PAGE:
One difference between MinnBar 2007 and my previous three barcamps is that the main event took place within one day. The event started around 9:30 am on Saturday, and by 6:00 pm the tech activities were finished. For the other barcamps there was a 24 hour component where hardcore tech people could stay up all night, doing multi-player gaming, code mashups, or whatever other activities people wanted to do. Because of difficulty in finding a venue that allowed overnight activities and because of lower participation on the second day of the 24+ hour events, MinneBar was scheduled for just one day. There are benefits to both approaches, but many of the people who had been involved in a 24+ hour barcamp felt like the one day event was missing a valuable part of the tech unconference experience.

Another aspect of MinneBar 2007 that was different for me was the more highly structured approach to a tech unconference. The MinneBar agenda was determined prior to the start of the event. The agenda was based on session topics which people posted online during the weeks before the event. There was no OpenSpace aspect of organizing the agenda during the beginning hour or so of the event. A few slots were open in the session agenda, and there were Ad Hoc rooms labeled as such where people were encouraged to have side sessions. But having the formalized agenda defined before the start of the event appeared to limit spur of the moment sessions. The prepared agenda also seemed to encourage more of a presentation mode for the sessions rather than an open multi-participant discussion on the session topics. Most sessions appeared to have people asking questions, but it was often only two or three people talking out of a group of twenty or more people. In one session I "went to", the presenter quickly answered each question during the session but didn't encourage discussion. It felt like he had a two hour presentation, and he wanted to make sure he got all that info into a fifty minute space. The MinneBar sessions tended to feel more like presentations I attended than interactive sessions in which I participated.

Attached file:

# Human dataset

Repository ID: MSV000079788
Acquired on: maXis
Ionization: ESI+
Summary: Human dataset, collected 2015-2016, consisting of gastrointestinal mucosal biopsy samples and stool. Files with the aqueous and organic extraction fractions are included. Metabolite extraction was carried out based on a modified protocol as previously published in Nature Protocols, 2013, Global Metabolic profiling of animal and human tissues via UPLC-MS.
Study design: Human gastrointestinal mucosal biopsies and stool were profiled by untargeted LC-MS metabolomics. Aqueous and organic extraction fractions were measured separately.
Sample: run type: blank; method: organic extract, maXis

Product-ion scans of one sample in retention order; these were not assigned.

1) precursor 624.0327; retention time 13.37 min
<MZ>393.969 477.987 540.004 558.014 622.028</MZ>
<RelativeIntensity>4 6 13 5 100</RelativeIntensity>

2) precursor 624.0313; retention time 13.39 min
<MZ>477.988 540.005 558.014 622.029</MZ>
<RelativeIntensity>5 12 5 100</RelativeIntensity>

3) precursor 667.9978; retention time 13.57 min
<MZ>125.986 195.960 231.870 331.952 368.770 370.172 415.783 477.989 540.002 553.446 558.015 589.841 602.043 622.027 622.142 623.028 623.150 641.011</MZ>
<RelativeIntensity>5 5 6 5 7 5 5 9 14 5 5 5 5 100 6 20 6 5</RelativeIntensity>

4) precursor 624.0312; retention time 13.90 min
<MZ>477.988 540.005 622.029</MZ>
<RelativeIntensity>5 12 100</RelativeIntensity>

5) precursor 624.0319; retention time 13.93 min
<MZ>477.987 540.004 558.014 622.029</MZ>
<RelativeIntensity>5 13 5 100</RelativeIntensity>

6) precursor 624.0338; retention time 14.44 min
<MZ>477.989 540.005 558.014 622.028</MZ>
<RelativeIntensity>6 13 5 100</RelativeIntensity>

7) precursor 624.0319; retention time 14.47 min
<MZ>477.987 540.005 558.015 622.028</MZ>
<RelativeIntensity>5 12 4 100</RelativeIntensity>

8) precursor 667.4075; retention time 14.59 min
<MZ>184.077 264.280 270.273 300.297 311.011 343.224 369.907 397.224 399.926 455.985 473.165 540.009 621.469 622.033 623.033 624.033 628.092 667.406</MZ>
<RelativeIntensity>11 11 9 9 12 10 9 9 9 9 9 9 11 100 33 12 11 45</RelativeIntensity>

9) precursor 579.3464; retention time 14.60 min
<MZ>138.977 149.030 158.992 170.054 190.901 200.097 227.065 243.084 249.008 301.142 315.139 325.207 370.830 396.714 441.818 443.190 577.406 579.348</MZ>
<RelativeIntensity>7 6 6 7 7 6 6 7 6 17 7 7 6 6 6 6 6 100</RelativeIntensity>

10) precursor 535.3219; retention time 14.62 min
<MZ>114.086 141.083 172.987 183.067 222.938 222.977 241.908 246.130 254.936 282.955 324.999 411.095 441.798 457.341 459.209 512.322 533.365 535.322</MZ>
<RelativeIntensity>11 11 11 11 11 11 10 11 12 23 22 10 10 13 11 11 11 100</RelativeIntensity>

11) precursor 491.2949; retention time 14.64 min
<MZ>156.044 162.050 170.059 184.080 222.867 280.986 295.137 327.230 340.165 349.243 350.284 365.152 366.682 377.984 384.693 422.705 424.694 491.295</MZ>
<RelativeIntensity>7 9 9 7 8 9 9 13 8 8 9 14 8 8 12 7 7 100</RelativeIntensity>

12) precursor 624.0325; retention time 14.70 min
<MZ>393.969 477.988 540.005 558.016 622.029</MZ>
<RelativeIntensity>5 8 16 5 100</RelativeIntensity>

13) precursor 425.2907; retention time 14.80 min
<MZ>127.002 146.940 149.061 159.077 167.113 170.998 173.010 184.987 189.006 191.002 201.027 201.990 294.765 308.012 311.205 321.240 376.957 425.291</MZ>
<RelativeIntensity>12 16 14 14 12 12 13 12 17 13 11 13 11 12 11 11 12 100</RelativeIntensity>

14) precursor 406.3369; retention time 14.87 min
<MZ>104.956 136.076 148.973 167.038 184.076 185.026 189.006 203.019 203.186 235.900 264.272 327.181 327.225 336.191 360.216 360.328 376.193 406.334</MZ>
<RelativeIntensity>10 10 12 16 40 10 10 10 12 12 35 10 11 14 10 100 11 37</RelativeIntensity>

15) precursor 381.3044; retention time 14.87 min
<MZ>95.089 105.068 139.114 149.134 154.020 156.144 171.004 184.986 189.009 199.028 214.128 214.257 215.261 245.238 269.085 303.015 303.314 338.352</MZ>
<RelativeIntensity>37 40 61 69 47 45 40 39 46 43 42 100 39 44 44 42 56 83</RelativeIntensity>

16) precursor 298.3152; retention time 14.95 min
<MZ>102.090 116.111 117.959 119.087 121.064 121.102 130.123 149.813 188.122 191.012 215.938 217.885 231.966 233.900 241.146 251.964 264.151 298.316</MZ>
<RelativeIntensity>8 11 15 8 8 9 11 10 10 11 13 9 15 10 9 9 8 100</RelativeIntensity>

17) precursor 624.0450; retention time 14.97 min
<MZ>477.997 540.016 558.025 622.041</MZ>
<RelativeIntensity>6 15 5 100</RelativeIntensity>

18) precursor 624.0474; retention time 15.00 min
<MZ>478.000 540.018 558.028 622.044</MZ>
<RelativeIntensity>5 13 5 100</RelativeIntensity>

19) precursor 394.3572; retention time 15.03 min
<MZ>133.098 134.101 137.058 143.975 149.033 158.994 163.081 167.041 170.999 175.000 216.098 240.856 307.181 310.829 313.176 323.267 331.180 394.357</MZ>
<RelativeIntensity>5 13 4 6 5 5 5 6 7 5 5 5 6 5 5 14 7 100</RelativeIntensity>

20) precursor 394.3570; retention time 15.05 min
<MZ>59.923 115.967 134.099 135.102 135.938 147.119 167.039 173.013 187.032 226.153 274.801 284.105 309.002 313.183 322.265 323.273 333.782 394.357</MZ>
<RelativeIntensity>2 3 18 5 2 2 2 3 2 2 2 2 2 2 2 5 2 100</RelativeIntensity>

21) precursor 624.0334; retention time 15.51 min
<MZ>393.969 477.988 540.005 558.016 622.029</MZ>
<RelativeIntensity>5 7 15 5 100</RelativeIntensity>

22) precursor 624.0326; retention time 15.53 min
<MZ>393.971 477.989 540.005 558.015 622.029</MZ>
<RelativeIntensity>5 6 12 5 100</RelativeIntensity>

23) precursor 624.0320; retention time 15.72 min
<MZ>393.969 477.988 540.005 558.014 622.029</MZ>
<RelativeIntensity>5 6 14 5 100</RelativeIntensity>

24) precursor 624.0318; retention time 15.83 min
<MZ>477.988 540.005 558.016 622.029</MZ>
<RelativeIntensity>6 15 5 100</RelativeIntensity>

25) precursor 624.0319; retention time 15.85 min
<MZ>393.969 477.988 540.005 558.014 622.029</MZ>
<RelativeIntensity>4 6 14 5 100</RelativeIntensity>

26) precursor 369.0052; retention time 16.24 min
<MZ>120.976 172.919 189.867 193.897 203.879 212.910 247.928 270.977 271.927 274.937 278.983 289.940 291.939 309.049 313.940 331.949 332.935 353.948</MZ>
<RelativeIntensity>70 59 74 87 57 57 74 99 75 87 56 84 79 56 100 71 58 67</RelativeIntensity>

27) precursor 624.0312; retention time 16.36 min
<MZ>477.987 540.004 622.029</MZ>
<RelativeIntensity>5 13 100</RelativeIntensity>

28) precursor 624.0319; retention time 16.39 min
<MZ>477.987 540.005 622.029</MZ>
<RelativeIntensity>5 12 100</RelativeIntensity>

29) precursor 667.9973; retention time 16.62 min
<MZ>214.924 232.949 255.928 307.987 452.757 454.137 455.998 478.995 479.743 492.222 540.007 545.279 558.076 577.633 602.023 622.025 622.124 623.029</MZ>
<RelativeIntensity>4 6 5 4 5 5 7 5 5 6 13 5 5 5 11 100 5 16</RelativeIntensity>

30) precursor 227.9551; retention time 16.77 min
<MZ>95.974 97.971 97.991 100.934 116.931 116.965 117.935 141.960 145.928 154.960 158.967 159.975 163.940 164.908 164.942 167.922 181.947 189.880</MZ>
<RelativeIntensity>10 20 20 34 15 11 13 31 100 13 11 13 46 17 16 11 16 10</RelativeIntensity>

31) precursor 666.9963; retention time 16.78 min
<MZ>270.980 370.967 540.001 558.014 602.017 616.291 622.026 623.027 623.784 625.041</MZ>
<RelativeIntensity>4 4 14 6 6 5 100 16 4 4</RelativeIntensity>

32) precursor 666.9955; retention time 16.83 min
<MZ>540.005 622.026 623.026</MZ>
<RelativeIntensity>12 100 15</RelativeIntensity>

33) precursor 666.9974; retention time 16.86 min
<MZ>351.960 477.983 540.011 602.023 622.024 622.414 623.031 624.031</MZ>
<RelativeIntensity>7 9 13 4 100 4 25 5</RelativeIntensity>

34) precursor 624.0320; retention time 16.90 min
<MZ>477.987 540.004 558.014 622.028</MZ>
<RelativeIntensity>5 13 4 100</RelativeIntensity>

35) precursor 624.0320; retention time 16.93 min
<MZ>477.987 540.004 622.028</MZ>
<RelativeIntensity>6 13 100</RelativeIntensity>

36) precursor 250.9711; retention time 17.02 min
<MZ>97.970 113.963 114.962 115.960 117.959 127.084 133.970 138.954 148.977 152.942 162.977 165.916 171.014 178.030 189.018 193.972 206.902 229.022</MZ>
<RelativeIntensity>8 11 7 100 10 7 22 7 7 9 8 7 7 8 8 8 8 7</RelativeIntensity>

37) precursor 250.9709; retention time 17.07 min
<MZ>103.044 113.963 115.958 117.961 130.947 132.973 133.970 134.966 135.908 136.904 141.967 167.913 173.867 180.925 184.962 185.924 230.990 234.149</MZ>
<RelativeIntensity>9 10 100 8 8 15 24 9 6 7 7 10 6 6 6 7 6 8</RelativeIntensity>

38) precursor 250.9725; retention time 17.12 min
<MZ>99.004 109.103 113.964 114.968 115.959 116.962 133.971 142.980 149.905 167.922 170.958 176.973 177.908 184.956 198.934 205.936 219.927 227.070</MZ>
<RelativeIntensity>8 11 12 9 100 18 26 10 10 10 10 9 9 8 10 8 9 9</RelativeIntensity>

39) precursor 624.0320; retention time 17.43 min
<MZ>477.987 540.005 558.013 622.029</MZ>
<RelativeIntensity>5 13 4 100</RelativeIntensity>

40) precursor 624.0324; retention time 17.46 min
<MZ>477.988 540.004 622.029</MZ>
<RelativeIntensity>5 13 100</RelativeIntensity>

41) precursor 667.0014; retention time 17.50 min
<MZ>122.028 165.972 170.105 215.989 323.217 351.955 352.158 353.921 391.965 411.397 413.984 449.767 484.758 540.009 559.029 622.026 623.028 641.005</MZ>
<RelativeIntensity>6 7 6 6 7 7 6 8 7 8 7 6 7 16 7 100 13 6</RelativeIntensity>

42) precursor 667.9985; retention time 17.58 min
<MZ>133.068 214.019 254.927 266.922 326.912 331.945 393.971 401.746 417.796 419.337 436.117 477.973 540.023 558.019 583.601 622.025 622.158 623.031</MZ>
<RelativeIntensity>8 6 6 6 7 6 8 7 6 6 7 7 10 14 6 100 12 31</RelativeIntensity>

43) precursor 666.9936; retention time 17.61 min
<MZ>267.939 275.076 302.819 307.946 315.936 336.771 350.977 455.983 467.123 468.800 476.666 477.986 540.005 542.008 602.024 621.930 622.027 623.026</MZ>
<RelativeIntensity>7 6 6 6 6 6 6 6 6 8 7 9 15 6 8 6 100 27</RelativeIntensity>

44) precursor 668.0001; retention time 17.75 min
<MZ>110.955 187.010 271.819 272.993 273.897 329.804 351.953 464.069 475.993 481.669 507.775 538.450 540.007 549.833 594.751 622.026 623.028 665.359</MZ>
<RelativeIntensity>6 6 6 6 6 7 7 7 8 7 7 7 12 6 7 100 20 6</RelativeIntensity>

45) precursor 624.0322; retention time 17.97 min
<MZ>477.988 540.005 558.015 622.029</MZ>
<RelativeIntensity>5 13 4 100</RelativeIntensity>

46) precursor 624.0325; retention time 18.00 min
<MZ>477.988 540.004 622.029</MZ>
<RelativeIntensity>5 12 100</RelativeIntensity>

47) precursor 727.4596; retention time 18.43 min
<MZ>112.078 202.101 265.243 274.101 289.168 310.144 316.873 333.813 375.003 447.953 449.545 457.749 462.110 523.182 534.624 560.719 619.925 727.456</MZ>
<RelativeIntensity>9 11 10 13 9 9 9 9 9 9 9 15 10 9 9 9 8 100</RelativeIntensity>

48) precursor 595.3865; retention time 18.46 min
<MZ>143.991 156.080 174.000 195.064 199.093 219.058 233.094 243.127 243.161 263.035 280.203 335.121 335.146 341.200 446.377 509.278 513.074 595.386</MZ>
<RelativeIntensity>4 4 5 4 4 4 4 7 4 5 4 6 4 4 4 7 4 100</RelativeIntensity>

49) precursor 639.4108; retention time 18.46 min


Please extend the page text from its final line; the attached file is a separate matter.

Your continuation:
The final aspect of MinneBar which was different from the previous three tech unconferences was the number of people at the event. The other three had between 100 and 200 people and seemed to support the concept that 150 - 200 people is the largest size a group should be to allow optimal interaction. When you have less than 150 people, you lose out on diversity of opinions, knowledge, skills and personalities. When you have much over 200 people, you start to feel like less a part of the overall group and only a member of a subsection of the larger group. I would highly encourage people planning tech unconferences to consider setting a limit of 200 people, as I think this enables good interaction between most people at the event.

Overall, I was very glad I went to MinneBar -- met some interesting people, sat in on a couple good sessions, had a chance to co-lead a session on the FireSeed Streaming Supercomputer project, and had a good road trip with my business partner. It would have been good to have the 24+ hour component to the event and to have had fewer people at MinneBar, but each event has it's own strengths and benefits, and MinneBar was no exception.

Once again, a big Thanks to Ben, Luke and Dan for making the event happen! Go Twin Cities!!

*****